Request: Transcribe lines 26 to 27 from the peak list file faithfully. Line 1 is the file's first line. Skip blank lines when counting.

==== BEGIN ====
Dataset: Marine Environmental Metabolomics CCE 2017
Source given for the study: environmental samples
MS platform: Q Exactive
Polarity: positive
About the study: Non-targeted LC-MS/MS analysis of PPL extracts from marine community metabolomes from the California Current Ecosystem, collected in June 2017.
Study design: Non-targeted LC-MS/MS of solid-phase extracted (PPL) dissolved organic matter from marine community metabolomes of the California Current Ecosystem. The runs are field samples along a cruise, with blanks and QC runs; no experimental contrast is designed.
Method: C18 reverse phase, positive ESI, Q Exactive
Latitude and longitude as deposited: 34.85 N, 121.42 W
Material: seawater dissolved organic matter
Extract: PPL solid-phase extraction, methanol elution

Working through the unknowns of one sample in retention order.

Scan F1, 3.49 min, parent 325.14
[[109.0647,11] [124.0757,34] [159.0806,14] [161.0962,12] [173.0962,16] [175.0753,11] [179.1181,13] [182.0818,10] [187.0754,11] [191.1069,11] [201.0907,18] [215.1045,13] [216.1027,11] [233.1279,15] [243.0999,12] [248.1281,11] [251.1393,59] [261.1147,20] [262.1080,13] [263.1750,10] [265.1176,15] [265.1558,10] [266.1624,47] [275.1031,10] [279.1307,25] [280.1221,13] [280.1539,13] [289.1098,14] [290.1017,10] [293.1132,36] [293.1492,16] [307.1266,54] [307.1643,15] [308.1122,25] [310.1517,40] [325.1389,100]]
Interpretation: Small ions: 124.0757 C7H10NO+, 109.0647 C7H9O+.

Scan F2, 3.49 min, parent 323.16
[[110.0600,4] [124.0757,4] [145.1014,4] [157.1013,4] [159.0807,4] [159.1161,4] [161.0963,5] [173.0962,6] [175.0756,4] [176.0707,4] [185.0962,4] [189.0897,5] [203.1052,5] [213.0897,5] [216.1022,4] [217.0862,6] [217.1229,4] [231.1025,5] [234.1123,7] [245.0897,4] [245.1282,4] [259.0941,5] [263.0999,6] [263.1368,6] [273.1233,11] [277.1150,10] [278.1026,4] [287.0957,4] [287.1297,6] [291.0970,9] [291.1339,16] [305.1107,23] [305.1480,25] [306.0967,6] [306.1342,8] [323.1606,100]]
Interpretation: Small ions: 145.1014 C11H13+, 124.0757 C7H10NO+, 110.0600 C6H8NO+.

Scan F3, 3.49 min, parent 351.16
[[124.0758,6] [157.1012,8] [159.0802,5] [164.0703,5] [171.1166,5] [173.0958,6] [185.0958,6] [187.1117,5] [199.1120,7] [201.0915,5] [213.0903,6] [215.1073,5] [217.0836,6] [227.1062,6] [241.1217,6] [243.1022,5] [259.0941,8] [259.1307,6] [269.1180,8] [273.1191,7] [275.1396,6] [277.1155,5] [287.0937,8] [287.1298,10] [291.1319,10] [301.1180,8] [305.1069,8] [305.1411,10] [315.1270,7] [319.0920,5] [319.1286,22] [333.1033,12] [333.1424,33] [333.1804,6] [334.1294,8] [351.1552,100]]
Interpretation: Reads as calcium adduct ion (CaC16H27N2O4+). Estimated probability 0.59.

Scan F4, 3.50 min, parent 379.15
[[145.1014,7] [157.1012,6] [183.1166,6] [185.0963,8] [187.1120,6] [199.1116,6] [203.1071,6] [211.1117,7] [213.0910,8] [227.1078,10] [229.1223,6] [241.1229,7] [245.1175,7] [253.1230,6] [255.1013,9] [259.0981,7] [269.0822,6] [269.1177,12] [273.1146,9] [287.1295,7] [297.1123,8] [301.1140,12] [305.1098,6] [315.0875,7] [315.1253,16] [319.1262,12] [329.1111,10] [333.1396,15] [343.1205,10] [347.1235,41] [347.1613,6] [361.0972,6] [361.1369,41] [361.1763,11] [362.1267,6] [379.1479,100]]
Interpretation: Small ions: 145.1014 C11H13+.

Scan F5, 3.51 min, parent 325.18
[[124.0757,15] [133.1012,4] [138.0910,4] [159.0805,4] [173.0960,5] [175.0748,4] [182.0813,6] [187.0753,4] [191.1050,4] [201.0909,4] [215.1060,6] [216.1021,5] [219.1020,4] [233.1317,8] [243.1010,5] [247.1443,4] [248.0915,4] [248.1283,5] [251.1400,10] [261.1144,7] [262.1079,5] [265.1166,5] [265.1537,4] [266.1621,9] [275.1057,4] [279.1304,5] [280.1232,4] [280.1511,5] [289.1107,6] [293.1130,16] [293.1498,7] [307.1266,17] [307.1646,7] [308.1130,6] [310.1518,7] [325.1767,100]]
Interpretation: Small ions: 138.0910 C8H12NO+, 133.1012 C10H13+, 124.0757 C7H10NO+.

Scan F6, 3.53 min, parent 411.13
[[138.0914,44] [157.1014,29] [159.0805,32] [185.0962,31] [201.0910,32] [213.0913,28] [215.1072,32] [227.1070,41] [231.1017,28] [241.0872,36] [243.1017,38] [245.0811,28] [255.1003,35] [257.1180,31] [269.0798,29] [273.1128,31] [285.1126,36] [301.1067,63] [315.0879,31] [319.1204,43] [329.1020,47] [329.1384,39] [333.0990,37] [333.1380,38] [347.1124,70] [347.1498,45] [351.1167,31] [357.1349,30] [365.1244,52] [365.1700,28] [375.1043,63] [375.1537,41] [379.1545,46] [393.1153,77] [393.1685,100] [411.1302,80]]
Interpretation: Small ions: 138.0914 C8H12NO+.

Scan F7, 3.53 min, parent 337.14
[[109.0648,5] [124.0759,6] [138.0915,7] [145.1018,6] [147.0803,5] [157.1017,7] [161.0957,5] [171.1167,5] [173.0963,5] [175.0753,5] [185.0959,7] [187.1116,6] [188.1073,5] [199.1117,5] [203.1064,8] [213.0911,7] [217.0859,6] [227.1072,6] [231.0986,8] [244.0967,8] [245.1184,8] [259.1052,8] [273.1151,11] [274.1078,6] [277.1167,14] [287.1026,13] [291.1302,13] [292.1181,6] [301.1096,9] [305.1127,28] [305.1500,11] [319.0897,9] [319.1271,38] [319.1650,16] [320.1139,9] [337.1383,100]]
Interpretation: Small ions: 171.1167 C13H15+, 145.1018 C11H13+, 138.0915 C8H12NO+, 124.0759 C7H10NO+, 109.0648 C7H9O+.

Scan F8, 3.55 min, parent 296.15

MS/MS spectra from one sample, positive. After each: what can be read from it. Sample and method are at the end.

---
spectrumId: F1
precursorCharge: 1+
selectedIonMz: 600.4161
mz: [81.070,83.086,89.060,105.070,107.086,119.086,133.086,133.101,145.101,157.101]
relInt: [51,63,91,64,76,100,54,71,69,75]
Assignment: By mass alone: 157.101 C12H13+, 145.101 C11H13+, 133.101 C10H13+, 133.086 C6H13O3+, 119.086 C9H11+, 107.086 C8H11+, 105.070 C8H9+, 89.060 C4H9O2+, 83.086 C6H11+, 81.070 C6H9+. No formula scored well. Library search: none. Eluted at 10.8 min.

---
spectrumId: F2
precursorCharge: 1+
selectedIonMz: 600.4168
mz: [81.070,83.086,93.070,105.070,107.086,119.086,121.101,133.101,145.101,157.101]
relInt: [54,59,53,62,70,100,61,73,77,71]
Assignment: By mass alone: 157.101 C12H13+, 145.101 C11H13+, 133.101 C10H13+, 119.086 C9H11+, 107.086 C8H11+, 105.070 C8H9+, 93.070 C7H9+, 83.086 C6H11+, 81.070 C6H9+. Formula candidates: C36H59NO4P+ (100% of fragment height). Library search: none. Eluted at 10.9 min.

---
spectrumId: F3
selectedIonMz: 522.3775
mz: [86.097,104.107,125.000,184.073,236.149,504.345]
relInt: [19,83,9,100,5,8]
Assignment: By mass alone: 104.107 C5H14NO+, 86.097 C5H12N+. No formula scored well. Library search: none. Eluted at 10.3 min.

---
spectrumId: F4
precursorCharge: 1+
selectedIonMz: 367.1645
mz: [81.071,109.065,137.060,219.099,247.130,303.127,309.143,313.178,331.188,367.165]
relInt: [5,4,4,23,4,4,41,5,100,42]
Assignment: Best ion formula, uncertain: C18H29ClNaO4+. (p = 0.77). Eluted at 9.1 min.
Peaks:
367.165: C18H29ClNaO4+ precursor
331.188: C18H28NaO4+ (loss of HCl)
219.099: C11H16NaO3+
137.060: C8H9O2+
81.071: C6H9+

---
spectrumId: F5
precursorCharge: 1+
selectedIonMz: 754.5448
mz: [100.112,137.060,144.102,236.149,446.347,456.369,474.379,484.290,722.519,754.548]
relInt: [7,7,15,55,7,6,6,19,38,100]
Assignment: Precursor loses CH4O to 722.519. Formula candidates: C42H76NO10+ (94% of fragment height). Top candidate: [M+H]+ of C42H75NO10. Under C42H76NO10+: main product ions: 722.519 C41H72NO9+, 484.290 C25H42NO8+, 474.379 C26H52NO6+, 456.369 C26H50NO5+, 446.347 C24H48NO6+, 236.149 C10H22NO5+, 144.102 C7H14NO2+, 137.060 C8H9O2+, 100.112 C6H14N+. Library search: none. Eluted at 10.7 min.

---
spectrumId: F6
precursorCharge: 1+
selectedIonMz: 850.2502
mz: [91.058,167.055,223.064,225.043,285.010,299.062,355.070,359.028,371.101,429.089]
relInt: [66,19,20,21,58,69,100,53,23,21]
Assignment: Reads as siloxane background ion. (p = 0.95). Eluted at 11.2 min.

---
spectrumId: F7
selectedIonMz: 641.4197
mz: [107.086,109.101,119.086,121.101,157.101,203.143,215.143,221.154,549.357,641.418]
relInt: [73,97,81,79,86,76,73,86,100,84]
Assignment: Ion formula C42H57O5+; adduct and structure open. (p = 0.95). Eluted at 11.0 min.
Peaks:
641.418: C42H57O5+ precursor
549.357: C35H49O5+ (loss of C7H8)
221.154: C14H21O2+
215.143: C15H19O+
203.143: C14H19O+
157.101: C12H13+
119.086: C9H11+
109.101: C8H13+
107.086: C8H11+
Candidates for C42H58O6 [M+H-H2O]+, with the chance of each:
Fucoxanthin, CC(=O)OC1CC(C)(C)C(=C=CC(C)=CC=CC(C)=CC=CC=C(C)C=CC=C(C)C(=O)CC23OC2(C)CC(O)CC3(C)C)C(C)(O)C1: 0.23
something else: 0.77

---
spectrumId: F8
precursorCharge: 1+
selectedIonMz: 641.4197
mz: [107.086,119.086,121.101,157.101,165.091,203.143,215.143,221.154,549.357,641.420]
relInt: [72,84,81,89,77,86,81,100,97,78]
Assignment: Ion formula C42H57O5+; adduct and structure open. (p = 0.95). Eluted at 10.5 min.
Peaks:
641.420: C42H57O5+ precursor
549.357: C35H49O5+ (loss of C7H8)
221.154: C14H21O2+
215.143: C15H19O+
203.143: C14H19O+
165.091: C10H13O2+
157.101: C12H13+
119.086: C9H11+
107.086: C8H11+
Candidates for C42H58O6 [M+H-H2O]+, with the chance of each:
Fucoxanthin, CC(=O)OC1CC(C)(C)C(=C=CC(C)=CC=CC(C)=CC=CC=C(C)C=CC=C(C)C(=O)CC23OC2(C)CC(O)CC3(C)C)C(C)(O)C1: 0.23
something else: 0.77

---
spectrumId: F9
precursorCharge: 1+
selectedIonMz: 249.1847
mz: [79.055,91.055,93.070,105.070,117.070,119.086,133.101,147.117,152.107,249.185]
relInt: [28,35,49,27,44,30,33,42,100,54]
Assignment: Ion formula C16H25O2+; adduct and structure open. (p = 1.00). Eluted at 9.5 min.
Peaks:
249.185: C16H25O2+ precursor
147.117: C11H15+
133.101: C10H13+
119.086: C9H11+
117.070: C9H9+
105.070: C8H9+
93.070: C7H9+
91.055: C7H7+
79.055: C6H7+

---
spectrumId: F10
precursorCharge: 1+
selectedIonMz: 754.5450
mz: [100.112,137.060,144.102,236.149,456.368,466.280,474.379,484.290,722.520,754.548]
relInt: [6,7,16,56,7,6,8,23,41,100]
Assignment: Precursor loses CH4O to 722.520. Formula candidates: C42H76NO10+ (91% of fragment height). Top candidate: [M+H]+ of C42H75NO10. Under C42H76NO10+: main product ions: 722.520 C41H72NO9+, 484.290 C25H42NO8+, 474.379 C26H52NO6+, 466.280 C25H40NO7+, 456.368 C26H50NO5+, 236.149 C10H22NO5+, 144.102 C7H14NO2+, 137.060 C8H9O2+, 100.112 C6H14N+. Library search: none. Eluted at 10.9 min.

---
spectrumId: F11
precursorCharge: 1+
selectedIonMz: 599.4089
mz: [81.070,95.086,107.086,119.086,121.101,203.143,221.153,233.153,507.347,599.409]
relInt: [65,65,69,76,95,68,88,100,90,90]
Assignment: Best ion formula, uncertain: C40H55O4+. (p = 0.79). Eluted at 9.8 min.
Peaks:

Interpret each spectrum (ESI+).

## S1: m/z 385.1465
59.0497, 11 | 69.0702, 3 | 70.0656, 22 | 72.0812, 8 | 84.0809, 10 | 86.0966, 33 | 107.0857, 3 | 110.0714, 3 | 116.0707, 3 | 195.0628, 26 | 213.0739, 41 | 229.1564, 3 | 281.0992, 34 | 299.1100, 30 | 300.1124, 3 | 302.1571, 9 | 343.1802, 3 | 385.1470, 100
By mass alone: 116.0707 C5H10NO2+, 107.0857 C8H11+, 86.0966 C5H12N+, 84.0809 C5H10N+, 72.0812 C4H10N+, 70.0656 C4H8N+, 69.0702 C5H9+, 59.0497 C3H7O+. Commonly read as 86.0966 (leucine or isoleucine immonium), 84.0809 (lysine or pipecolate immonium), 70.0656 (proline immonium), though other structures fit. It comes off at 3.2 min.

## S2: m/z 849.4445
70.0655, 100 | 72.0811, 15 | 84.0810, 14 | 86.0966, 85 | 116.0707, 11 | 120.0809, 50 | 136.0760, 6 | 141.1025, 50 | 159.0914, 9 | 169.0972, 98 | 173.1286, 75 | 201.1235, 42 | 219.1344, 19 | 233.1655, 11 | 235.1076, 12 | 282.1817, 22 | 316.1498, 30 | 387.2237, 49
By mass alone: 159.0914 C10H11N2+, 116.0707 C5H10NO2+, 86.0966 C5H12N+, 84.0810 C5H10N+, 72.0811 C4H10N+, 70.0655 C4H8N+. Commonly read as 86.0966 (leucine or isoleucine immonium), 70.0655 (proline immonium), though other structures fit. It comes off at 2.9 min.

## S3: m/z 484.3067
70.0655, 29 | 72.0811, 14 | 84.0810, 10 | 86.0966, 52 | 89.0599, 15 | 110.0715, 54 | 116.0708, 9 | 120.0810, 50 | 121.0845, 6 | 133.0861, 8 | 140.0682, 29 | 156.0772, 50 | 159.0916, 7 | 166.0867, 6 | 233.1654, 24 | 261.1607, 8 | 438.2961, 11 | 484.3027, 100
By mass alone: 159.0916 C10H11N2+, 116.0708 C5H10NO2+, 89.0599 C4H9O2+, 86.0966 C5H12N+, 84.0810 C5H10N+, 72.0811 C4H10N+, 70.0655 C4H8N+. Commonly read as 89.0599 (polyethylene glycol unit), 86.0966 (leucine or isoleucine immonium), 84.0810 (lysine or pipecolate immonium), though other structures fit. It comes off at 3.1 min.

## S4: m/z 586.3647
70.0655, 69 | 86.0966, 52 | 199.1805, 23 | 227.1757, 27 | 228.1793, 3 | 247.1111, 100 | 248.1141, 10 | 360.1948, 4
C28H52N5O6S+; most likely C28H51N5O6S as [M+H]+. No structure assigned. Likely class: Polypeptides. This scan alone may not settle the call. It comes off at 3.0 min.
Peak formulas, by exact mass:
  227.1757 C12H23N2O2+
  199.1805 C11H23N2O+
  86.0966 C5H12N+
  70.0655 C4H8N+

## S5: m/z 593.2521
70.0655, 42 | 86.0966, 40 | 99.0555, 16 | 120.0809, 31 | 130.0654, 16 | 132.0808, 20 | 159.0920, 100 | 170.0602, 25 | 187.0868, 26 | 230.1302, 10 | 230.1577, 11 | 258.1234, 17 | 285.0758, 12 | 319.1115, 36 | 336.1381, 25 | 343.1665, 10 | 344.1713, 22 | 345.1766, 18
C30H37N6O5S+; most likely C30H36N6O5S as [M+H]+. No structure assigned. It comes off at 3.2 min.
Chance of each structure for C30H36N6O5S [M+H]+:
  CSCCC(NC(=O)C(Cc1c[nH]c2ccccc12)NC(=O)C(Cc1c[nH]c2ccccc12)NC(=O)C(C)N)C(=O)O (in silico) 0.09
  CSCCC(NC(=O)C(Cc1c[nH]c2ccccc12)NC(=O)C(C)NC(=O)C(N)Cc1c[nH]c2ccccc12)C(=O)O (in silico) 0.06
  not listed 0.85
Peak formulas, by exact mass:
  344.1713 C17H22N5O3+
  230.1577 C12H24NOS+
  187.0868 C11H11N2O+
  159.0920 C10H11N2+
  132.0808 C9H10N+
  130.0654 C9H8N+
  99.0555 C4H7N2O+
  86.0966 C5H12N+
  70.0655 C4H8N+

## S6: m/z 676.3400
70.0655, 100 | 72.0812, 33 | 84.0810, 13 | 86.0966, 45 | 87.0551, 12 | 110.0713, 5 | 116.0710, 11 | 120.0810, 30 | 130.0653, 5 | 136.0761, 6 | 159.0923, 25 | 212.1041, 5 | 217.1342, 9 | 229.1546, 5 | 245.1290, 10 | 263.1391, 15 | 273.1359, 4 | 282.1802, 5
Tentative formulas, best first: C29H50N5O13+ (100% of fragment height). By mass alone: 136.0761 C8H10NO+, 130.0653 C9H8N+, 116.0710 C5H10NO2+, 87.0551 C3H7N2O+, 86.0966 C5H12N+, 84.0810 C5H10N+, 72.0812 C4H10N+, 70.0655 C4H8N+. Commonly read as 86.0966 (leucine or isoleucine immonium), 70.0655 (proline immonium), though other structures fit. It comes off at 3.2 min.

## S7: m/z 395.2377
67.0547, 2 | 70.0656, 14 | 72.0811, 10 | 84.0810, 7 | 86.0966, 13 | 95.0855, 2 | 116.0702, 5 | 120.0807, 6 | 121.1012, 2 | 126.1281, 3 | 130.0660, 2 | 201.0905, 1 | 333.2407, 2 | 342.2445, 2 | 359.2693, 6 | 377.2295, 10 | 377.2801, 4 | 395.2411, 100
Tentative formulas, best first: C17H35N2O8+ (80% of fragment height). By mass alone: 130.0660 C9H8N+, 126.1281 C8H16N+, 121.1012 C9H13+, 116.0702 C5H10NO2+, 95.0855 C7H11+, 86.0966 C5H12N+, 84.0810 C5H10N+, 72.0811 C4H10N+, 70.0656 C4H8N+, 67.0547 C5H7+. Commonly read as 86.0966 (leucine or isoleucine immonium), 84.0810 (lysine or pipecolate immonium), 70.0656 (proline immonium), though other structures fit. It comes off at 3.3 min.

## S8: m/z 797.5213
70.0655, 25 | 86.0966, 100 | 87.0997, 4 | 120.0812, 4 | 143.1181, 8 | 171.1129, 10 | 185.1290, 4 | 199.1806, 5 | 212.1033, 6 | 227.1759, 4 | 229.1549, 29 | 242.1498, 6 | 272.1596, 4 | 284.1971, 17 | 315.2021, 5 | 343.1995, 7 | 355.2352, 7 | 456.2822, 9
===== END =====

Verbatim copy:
Interpretation: Small ions: 138.0910 C8H12NO+, 133.1012 C10H13+, 124.0757 C7H10NO+.

Scan F6, 3.53 min, parent 411.13